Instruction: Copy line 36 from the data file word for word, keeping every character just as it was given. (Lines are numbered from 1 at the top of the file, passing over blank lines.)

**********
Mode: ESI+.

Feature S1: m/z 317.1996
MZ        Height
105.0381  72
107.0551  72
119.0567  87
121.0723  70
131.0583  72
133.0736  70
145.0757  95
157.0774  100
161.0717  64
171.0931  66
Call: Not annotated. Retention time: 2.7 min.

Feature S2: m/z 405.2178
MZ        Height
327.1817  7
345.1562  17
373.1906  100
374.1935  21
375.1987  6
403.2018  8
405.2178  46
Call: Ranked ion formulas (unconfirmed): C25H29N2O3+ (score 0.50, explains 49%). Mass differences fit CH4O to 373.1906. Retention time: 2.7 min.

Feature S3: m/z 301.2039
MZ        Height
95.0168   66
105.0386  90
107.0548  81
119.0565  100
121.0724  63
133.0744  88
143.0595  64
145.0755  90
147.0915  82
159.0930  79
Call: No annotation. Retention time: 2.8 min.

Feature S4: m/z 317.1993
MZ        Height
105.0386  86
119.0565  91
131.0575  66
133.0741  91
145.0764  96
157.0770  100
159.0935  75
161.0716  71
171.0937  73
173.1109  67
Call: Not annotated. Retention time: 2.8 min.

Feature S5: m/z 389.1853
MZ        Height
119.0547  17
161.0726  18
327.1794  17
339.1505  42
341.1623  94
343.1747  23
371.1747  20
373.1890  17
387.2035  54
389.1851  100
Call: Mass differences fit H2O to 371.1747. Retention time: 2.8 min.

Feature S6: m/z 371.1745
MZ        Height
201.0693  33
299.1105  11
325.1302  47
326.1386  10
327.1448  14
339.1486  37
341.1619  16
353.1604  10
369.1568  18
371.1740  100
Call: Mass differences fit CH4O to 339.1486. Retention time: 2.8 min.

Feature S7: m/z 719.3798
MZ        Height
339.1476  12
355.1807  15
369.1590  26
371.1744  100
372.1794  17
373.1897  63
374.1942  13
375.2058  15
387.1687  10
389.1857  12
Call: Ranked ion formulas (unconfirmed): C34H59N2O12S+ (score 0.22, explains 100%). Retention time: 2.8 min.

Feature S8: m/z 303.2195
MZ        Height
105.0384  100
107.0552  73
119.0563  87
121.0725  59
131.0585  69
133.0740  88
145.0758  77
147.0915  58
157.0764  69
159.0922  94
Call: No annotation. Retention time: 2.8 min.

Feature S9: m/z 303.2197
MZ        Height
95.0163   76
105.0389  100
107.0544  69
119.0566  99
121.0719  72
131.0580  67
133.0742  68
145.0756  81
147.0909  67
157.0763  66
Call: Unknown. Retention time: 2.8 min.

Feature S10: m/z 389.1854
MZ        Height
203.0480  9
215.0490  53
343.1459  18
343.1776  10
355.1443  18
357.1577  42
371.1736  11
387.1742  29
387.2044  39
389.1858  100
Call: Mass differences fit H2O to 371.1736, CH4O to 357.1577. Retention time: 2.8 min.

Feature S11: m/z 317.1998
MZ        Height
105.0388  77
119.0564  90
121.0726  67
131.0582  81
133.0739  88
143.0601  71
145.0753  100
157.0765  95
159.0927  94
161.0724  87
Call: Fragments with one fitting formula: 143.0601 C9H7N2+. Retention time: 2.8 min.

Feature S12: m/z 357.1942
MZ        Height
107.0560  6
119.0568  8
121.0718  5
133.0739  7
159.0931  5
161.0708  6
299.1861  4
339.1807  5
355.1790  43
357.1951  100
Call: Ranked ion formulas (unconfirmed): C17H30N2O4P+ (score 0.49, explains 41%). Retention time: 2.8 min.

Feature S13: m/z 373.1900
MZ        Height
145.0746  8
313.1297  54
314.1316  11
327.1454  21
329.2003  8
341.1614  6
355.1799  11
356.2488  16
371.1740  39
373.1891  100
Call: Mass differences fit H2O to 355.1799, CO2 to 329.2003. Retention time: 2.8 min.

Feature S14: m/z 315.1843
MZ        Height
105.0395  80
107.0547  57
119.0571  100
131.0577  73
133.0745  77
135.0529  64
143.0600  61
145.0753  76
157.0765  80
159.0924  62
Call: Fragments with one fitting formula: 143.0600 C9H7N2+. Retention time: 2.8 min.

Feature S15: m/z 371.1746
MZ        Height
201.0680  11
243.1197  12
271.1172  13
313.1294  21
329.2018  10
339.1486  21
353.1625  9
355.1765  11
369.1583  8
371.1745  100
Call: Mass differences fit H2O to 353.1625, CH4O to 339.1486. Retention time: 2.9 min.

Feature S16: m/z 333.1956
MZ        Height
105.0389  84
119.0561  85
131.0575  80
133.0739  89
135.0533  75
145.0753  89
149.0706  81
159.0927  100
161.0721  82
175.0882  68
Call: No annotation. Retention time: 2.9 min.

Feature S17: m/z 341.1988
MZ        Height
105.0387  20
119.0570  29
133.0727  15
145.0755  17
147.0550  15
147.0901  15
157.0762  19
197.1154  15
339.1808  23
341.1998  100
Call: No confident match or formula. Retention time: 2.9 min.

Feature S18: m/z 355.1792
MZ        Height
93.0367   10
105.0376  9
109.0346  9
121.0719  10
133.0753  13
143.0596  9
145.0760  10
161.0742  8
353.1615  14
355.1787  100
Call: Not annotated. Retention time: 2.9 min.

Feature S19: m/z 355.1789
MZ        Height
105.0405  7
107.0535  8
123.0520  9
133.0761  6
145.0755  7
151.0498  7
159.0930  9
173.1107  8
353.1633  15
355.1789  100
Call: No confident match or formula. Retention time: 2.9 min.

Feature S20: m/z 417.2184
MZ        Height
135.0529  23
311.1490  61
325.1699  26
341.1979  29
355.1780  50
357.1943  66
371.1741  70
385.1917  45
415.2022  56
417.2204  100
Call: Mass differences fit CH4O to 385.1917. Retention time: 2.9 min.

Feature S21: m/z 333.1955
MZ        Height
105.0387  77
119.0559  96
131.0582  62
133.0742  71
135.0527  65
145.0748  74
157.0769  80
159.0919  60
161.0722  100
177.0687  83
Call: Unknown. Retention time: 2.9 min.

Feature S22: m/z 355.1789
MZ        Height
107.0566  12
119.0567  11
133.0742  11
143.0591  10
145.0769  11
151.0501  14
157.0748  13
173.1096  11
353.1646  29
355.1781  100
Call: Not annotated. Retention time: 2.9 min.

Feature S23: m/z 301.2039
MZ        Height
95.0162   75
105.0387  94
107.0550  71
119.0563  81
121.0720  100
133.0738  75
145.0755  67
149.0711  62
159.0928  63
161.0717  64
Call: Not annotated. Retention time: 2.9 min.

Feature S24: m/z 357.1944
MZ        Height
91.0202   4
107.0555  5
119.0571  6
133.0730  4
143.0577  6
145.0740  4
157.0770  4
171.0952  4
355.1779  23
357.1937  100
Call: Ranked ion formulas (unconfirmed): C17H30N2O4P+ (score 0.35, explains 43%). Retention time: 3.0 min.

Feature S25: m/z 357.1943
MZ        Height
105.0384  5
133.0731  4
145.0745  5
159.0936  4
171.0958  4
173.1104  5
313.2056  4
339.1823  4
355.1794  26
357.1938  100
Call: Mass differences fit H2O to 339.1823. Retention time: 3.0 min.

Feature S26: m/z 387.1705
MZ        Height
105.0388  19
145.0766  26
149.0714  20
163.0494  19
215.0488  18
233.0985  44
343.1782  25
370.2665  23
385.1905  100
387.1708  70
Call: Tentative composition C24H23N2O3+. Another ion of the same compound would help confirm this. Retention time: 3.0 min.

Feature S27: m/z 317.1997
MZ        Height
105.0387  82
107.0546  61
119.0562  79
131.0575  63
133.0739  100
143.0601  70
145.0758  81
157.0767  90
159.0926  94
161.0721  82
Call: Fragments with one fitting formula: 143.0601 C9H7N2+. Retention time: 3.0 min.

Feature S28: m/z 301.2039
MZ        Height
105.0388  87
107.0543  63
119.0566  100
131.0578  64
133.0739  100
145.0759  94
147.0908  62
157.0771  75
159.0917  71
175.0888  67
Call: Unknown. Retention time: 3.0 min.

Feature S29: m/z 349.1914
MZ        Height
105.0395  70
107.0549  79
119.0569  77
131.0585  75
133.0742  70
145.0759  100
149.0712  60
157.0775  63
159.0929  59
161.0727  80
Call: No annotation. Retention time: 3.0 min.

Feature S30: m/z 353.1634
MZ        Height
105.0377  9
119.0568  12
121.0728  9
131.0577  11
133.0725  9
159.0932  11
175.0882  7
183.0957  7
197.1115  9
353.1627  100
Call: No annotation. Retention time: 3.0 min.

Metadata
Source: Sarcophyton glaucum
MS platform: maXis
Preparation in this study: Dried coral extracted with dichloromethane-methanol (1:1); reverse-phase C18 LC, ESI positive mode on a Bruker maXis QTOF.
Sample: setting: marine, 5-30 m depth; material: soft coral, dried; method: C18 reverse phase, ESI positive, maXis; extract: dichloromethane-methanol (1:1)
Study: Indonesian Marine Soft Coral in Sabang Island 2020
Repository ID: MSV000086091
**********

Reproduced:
159.0930  79